Guide to Production Part Approval Process (PPAP)
Establish confidence in suppliers and their production process with PPAP. This article covers everything you need to know about how and when to perform PPAP.
PPAP (Production Part Approval Process) is a common term used in manufacturing that supports key activities and eases collaboration between suppliers and customers. It’s a standard method used across a range of industries, so it’s important to understand what PPAP is and why the process is necessary. In this guide, we will look at:
- What is PPAP?
- Why is PPAP Important?
- The Five Levels of PPAP
- How to Perform PPAP
- Who is Responsible for PPAP?
- APQP and PPAP
What is PPAP?
PPAP refers to the approval process for new or revised parts. It began as an important procedure in aerospace and automotive but is now used more widely throughout manufacturing. PPAP involves 18 steps that ensure the parts manufactured by suppliers exceed customers’ expectations and can be produced on a consistent basis.
There are five generally accepted PPAP submission levels. The full PPAP guidelines contain detailed information, instructions, and sample documents for completing the process requirements,
PPAP is part of APQP (Advanced Product Quality Planning), specifically stage four, which involves product and process validation.
Why is PPAP Important?
PPAP is important because it ensures essential parts are made to the correct engineering specifications and that the process is capable of consistently producing parts that meet those requirements. It also supports communication, letting suppliers know exactly what’s expected of them. These guidelines minimize the risk of things going wrong and corrective action needing to be implemented, benefitting both suppliers and manufacturers and creating a seamless partnership.
PPAP and other methods of quality assurance are being implemented across different manufacturing industries, which makes gaining an understanding of these processes important for remaining competitive against competitors.
Who is Responsible for PPAP?
Suppliers are responsible for the PPAP process. Responsibilities include maintaining a system that documents all the necessary elements required for PPAP submission.
PPAP 5 Levels of Submission
As we mentioned before, PPAP is a complex process but not all the different elements need to be completed to verify that production specifications will be met. The requirements of PPAP are usually negotiated during the quoting process. The PPAP report has five levels of submission, with Level 3 as the default level of PPAP submission approval.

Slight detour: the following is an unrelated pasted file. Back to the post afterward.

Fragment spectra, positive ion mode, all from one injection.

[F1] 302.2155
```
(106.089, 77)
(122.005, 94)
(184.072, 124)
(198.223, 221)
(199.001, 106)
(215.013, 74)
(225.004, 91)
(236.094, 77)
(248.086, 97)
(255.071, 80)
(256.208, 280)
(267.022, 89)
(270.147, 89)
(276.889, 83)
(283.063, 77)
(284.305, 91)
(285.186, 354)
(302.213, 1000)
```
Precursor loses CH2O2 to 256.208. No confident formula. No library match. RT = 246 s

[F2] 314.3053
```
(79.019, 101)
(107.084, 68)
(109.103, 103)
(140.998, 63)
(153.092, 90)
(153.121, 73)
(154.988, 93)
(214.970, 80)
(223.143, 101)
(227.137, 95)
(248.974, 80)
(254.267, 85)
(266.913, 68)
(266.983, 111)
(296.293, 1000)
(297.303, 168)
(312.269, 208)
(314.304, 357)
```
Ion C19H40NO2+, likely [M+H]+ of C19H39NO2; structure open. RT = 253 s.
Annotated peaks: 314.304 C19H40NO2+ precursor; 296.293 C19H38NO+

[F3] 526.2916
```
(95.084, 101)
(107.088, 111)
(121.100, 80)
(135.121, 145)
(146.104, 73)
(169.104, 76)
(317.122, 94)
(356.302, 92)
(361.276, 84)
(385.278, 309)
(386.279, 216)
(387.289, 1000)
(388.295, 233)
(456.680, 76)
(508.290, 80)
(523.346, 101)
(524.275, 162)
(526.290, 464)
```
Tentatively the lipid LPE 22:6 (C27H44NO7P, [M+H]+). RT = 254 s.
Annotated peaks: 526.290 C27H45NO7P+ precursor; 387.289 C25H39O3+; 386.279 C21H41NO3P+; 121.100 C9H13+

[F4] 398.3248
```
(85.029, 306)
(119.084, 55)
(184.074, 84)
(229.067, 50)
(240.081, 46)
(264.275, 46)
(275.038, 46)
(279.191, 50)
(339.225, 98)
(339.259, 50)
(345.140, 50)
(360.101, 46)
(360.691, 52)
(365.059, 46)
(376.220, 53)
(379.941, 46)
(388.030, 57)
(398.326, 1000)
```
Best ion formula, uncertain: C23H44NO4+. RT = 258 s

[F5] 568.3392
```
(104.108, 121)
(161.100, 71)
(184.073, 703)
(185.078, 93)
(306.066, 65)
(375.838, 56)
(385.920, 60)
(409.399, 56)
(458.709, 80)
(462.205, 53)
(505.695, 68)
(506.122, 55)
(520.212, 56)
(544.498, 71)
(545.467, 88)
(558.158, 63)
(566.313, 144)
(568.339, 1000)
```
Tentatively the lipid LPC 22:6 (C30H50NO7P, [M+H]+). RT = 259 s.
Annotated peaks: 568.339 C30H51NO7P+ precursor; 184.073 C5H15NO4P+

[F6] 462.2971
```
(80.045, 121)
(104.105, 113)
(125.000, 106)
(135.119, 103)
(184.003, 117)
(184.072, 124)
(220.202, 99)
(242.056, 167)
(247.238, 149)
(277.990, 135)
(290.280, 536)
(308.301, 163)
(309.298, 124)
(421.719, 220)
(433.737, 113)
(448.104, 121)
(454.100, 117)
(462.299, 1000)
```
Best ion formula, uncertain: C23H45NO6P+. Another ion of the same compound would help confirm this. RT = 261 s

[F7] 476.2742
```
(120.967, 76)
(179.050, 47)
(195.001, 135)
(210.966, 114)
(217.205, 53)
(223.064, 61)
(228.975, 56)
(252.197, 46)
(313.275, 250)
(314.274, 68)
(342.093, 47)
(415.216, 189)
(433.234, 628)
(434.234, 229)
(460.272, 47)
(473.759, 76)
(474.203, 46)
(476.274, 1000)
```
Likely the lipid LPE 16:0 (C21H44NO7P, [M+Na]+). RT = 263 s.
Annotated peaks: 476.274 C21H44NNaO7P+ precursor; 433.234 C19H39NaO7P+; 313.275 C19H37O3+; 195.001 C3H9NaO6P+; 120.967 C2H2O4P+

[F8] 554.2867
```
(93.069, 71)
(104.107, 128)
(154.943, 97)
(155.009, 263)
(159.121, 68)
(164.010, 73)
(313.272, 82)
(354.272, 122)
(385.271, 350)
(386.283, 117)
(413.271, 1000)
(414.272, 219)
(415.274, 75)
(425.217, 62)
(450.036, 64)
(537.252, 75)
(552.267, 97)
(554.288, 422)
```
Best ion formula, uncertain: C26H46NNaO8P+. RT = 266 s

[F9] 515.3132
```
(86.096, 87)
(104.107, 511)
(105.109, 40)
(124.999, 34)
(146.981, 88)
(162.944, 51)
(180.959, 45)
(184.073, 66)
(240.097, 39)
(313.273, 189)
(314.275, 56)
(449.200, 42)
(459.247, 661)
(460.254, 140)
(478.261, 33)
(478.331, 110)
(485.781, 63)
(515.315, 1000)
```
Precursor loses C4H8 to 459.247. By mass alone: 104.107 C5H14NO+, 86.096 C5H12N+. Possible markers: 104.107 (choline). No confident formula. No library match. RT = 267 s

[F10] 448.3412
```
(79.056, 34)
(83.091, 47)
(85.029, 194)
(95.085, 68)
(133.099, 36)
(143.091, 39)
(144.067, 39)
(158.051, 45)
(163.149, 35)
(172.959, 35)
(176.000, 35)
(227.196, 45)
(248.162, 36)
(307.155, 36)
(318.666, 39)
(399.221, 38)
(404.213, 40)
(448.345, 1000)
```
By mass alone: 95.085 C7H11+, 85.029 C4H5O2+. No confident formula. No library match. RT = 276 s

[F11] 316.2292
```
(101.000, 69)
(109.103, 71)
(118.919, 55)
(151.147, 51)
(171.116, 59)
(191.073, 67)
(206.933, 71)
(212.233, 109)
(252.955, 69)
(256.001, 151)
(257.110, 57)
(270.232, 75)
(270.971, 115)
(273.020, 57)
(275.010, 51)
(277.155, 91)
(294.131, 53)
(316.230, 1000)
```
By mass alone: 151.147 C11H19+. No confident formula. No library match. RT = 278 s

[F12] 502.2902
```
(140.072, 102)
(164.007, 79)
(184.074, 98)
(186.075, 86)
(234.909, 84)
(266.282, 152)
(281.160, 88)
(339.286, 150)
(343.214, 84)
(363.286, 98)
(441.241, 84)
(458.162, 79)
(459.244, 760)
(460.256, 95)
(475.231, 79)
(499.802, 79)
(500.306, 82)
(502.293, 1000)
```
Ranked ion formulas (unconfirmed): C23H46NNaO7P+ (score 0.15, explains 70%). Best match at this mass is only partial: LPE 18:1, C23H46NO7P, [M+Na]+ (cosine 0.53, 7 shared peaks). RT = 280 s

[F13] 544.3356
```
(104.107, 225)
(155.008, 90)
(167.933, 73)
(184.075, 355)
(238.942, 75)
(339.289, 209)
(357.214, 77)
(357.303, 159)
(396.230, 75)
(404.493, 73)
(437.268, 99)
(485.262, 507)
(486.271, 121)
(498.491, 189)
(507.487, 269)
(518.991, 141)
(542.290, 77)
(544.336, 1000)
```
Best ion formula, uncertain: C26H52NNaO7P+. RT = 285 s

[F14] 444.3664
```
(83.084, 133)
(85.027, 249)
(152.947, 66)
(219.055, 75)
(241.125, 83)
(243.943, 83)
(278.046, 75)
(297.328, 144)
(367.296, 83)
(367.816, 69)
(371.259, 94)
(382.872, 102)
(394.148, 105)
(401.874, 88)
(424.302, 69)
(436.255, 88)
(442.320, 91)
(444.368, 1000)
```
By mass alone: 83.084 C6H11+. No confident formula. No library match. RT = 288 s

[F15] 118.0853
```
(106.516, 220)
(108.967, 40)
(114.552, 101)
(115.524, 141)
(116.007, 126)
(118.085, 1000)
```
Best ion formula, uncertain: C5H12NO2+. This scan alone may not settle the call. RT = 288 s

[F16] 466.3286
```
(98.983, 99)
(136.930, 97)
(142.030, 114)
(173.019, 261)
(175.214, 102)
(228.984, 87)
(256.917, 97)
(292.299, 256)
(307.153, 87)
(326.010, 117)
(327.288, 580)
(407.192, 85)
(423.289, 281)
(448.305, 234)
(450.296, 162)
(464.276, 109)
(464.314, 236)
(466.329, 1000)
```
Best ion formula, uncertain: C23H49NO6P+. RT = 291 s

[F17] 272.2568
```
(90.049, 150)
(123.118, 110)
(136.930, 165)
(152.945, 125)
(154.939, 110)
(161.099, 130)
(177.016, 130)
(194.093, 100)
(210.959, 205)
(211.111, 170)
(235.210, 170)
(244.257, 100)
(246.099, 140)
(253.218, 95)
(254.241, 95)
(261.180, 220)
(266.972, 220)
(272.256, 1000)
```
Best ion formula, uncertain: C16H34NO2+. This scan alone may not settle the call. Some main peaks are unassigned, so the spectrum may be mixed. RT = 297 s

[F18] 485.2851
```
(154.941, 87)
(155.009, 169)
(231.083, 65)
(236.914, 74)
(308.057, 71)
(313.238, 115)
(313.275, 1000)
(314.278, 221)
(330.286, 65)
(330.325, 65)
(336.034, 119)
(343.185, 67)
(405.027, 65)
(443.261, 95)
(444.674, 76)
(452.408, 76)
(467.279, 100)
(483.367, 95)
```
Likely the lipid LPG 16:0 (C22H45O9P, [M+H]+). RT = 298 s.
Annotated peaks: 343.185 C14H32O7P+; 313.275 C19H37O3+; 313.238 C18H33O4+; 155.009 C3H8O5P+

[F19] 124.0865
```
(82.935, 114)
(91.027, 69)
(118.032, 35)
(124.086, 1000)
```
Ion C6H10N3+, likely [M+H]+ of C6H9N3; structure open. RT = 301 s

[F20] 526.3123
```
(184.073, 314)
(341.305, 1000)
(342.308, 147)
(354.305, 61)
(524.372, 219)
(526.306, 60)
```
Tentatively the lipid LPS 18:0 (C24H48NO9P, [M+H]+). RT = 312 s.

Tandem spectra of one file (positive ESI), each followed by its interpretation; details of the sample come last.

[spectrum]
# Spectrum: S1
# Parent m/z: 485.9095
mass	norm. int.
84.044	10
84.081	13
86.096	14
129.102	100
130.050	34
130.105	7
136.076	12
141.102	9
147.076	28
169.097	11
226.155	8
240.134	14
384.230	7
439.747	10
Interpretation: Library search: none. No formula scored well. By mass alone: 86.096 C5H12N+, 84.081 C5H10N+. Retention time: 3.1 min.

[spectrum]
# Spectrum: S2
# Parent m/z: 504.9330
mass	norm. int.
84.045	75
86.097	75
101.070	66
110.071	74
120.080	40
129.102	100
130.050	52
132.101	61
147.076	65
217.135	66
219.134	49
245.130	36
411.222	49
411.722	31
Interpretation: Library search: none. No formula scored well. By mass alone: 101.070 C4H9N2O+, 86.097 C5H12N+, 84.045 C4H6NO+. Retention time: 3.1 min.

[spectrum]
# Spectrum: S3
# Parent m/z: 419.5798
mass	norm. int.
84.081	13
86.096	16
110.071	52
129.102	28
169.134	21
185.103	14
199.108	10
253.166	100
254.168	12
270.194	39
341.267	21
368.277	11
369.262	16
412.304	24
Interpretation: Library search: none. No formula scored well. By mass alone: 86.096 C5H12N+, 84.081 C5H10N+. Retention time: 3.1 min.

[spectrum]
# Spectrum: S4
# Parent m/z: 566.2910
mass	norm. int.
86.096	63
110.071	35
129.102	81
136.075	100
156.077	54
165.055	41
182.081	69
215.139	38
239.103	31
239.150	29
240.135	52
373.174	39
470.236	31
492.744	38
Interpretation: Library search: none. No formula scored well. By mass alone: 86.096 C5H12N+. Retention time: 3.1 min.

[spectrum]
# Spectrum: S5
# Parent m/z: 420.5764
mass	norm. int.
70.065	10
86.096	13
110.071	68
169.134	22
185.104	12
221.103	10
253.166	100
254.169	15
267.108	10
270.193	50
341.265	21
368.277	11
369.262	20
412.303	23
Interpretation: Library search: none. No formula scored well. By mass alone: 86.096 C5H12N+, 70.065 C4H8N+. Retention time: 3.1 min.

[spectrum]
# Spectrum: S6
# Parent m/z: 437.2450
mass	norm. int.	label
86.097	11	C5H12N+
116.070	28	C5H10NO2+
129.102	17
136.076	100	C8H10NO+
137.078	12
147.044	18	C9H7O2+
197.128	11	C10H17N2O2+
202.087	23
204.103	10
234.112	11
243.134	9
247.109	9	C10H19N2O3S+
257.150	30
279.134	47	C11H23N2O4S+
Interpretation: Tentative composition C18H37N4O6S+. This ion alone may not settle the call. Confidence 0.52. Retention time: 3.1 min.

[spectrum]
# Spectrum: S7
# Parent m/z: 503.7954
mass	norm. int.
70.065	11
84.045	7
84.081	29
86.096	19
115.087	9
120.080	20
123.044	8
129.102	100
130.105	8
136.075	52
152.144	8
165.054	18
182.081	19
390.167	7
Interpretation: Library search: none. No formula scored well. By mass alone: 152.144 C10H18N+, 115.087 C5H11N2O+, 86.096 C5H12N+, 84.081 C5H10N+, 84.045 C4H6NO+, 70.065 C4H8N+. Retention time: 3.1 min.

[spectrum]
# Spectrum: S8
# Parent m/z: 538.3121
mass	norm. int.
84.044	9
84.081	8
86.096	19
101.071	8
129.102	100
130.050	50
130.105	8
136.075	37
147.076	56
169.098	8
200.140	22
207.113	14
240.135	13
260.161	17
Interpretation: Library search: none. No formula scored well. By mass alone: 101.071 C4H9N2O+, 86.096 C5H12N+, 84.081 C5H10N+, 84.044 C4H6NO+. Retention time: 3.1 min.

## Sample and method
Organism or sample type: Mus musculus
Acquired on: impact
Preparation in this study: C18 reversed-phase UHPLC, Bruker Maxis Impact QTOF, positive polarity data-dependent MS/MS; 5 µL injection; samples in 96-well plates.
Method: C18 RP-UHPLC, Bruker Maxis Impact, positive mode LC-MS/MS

- Level 1: Part Submission Warrant (PSW) only submitted to the customer.
- Level 2: PSW with product samples and limited supporting data.
- Level 3: PSW with product samples and complete supporting data.
- Level 4: PSW and other requirements as defined by the customer.
- Level 5: PSW with product samples and complete supporting data available for review at the supplier’s manufacturing location.
The Full PPAP Process
The full PPAP process involves 18 elements. The required steps depend on customer requirements and the complexity of the part being manufactured.
1. Design Documentation
This includes copies of the technical drawings from both the supplier and customer to ensure that everything aligns and meets the requirements. The documentation should also include a copy of the purchase order to confirm the correct part is being delivered.
2. Engineering Change Notice
A detailed description of changes made to an existing part if amendments were requested. This documentation is an Engineering Change Notice (ECN) and must be approved by the customer engineering department.
3. Customer Engineering Approval
The supplier needs to provide evidence that the customer engineering department approved the sample production parts.
4. Design Failure Mode and Effects Analysis (DFMEA)